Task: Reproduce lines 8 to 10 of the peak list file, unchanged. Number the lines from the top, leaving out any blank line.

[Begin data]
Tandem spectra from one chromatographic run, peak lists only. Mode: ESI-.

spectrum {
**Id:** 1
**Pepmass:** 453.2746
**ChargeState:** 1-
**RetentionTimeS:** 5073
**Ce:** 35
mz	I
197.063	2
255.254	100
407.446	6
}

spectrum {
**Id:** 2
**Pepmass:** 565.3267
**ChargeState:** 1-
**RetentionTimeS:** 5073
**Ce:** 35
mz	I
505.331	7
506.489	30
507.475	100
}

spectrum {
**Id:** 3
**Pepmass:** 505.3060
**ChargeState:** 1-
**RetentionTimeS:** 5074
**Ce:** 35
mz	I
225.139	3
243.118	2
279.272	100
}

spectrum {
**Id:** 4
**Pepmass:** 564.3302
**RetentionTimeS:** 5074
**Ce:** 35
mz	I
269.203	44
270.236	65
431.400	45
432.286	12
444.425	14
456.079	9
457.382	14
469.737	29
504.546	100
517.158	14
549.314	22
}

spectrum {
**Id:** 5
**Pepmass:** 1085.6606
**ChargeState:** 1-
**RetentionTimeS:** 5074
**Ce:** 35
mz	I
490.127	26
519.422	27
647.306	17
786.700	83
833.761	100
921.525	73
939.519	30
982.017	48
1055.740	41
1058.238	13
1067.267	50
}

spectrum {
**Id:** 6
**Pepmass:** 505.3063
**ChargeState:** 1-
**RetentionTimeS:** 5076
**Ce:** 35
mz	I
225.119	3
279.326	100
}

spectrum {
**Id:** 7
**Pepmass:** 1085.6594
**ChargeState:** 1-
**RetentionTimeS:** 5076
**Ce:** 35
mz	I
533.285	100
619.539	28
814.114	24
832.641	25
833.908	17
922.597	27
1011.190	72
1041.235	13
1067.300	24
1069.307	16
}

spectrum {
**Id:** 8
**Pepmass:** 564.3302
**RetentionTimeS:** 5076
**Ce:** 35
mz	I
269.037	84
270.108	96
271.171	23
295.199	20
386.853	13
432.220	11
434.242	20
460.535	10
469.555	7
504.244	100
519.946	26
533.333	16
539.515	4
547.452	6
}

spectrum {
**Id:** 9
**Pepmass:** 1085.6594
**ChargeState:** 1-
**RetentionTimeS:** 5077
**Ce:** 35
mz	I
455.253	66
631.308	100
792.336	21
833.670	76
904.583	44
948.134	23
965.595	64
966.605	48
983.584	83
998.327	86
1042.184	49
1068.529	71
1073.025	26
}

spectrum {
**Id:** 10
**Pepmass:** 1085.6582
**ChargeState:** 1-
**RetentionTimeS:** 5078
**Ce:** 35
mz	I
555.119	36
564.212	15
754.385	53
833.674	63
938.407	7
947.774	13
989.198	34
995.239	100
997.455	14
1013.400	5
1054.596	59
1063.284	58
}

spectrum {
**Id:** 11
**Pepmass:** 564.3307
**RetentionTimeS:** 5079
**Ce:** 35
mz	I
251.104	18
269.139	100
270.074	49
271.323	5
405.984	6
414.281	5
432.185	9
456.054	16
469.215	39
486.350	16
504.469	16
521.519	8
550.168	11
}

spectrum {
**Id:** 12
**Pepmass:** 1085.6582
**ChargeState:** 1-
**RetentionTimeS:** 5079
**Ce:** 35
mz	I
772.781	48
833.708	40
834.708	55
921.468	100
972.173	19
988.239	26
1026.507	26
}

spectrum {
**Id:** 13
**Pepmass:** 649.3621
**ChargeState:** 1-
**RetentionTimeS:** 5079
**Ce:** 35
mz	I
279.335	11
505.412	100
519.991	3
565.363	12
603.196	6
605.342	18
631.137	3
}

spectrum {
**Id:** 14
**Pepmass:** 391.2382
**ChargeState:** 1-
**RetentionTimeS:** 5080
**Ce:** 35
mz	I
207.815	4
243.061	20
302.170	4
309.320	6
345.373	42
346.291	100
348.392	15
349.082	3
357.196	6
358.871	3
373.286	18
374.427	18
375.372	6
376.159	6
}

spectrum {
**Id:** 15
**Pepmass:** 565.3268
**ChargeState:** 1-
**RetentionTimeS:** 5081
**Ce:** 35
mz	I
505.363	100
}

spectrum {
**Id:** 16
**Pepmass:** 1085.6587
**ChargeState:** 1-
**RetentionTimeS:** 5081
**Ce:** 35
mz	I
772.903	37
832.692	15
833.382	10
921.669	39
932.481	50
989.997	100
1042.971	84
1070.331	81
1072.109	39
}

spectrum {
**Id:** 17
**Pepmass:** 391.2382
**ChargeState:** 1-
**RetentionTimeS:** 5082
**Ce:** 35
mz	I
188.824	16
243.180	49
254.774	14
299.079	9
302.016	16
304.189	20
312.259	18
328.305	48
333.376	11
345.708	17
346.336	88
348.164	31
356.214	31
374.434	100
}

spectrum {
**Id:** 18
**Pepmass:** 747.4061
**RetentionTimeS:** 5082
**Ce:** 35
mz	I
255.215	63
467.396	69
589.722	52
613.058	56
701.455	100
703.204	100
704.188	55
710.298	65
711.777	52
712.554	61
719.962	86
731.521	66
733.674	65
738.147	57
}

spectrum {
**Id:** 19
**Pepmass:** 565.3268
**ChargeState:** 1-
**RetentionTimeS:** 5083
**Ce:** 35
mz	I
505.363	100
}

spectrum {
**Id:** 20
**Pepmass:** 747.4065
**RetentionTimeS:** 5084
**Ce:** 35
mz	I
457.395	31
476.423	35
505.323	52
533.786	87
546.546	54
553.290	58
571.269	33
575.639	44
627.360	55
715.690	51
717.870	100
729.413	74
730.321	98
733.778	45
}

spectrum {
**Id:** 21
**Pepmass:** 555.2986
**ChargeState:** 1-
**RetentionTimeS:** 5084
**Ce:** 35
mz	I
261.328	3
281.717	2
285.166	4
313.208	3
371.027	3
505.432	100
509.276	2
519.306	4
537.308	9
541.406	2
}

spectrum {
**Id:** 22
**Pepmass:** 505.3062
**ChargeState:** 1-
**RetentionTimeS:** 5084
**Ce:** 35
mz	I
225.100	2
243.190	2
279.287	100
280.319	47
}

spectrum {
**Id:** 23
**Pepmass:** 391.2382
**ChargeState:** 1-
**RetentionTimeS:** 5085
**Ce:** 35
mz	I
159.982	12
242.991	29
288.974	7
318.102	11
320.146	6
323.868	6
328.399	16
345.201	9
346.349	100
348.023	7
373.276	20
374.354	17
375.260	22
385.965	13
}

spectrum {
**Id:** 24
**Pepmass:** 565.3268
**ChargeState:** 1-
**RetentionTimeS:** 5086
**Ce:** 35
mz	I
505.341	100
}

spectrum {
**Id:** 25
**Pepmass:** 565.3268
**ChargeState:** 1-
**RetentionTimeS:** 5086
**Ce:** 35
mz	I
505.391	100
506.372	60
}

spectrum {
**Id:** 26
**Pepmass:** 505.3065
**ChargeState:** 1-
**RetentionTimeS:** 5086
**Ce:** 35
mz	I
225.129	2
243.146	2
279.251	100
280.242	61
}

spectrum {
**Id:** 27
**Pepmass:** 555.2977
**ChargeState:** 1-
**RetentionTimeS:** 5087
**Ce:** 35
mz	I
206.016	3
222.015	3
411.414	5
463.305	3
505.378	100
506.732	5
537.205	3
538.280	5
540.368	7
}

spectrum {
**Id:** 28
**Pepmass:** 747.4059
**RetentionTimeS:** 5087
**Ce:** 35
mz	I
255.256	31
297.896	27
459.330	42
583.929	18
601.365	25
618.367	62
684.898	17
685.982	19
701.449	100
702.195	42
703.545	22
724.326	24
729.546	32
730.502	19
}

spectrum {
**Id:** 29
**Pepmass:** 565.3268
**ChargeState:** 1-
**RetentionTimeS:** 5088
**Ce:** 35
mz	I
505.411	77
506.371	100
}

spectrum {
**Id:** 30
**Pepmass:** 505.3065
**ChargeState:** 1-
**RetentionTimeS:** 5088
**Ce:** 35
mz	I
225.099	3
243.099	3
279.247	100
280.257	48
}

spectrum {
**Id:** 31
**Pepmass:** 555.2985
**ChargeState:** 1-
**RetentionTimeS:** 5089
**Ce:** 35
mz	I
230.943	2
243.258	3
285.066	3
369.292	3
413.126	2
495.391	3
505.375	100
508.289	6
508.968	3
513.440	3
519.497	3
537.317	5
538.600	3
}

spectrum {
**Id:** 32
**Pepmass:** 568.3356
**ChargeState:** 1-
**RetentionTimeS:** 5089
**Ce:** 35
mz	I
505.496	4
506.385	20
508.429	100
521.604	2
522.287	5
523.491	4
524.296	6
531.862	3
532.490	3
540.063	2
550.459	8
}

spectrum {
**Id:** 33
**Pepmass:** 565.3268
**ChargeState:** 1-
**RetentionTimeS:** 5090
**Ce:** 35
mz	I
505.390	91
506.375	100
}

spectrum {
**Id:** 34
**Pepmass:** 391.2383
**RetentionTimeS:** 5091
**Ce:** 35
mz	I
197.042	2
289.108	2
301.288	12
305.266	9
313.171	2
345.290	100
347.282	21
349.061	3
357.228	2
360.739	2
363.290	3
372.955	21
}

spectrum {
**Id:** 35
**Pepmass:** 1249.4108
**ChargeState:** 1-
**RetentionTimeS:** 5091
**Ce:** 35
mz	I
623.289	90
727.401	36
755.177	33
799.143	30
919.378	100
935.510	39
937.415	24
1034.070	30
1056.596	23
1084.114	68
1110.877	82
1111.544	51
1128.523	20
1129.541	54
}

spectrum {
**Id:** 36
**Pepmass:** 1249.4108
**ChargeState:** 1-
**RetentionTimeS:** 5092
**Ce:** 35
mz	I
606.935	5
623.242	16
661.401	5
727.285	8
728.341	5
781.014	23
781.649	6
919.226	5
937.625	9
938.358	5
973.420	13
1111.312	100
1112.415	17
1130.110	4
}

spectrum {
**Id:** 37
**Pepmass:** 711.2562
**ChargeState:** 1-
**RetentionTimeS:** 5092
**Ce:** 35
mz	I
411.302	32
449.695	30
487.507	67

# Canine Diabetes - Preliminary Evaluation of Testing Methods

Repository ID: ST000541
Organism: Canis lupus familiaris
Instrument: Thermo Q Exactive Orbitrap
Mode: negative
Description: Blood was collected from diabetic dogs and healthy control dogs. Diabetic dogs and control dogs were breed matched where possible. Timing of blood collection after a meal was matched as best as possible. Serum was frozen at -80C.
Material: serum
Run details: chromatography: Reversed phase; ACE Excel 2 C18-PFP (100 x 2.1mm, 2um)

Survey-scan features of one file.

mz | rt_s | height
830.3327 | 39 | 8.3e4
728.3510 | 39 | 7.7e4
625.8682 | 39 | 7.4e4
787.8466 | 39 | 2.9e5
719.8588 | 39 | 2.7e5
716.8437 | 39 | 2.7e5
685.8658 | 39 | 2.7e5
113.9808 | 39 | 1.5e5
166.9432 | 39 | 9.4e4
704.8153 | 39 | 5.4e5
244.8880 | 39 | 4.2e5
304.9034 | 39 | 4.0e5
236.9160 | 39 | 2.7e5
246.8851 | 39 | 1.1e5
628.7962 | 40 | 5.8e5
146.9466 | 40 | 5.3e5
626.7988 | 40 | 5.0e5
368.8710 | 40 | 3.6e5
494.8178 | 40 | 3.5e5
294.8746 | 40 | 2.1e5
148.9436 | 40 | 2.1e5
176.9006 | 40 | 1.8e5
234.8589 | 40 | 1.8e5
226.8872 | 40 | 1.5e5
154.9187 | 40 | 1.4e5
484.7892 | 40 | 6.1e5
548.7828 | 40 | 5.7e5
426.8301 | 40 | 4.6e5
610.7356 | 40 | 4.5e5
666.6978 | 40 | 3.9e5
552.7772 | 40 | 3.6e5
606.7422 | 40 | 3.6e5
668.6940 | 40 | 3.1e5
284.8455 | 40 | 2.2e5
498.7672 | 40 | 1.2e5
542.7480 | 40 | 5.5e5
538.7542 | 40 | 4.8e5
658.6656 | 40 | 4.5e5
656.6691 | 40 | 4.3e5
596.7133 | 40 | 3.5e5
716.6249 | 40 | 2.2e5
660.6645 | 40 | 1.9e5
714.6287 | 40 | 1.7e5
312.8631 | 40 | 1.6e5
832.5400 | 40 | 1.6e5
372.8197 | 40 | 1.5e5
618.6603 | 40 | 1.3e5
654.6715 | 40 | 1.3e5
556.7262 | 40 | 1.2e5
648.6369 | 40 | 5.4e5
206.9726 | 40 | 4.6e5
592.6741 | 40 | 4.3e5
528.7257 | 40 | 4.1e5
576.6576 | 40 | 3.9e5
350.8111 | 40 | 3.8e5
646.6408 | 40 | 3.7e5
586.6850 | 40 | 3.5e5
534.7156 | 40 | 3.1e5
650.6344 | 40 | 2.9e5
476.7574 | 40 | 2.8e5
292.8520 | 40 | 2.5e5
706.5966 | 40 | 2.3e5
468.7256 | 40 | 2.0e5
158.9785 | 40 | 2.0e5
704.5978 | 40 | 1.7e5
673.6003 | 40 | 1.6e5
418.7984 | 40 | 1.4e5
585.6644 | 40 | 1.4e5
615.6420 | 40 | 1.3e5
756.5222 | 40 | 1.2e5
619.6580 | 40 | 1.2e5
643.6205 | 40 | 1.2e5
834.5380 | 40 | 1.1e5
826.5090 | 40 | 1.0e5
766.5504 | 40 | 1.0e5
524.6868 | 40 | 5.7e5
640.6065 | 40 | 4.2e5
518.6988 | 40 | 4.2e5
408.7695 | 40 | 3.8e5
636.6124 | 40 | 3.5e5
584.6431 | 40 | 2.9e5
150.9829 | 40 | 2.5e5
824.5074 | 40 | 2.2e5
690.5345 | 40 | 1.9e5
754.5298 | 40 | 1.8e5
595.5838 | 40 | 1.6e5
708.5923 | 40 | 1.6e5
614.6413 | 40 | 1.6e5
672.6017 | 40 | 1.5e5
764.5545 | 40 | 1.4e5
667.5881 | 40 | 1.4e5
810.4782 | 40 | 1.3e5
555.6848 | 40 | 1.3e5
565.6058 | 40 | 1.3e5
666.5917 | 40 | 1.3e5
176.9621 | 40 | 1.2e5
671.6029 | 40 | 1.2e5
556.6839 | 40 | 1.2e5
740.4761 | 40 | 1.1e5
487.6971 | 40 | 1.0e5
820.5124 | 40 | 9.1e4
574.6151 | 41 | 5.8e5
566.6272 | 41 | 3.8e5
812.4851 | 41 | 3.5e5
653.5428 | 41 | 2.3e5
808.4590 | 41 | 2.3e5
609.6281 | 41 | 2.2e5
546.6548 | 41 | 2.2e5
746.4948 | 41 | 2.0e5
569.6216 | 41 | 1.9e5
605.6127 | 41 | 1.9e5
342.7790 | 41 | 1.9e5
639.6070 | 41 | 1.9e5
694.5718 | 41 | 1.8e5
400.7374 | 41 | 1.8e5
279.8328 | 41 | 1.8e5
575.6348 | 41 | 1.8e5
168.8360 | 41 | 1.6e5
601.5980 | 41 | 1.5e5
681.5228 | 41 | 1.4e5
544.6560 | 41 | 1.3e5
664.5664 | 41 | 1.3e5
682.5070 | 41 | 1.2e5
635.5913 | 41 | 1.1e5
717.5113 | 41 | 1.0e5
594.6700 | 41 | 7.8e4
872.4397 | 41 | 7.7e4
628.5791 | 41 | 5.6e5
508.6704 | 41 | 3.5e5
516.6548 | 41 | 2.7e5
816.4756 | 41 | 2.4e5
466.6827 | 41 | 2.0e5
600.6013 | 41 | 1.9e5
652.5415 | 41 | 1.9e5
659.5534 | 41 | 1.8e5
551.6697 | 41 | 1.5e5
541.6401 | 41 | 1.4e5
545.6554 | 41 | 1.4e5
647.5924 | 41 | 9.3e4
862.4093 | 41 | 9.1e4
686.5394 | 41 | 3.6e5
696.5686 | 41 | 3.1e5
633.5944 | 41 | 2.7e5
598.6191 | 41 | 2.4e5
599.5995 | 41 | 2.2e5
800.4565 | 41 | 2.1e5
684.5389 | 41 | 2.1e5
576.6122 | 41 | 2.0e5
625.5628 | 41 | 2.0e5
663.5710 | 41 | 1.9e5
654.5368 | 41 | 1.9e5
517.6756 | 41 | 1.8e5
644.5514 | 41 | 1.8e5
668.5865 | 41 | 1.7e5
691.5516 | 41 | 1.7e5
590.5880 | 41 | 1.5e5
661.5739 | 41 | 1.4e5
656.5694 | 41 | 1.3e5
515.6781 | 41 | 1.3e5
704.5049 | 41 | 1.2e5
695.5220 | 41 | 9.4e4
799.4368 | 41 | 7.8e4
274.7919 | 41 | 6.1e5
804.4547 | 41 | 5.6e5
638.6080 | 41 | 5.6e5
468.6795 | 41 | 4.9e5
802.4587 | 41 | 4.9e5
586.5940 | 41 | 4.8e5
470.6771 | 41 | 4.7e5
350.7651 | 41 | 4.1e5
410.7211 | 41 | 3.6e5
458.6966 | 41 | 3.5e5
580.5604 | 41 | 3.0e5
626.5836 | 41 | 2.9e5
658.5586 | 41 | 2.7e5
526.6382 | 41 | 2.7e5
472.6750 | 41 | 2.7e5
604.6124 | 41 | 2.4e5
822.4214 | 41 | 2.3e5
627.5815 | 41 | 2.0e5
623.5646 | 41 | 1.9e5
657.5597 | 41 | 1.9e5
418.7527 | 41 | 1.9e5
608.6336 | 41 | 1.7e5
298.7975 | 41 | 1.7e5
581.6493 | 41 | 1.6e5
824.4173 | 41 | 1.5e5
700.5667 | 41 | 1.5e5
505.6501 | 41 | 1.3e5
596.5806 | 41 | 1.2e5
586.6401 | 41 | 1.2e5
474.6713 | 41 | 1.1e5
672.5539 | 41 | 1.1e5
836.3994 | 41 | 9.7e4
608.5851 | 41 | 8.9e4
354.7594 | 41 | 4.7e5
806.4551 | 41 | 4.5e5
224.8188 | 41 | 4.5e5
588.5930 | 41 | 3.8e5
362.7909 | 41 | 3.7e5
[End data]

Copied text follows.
mz	I
197.063	2
255.254	100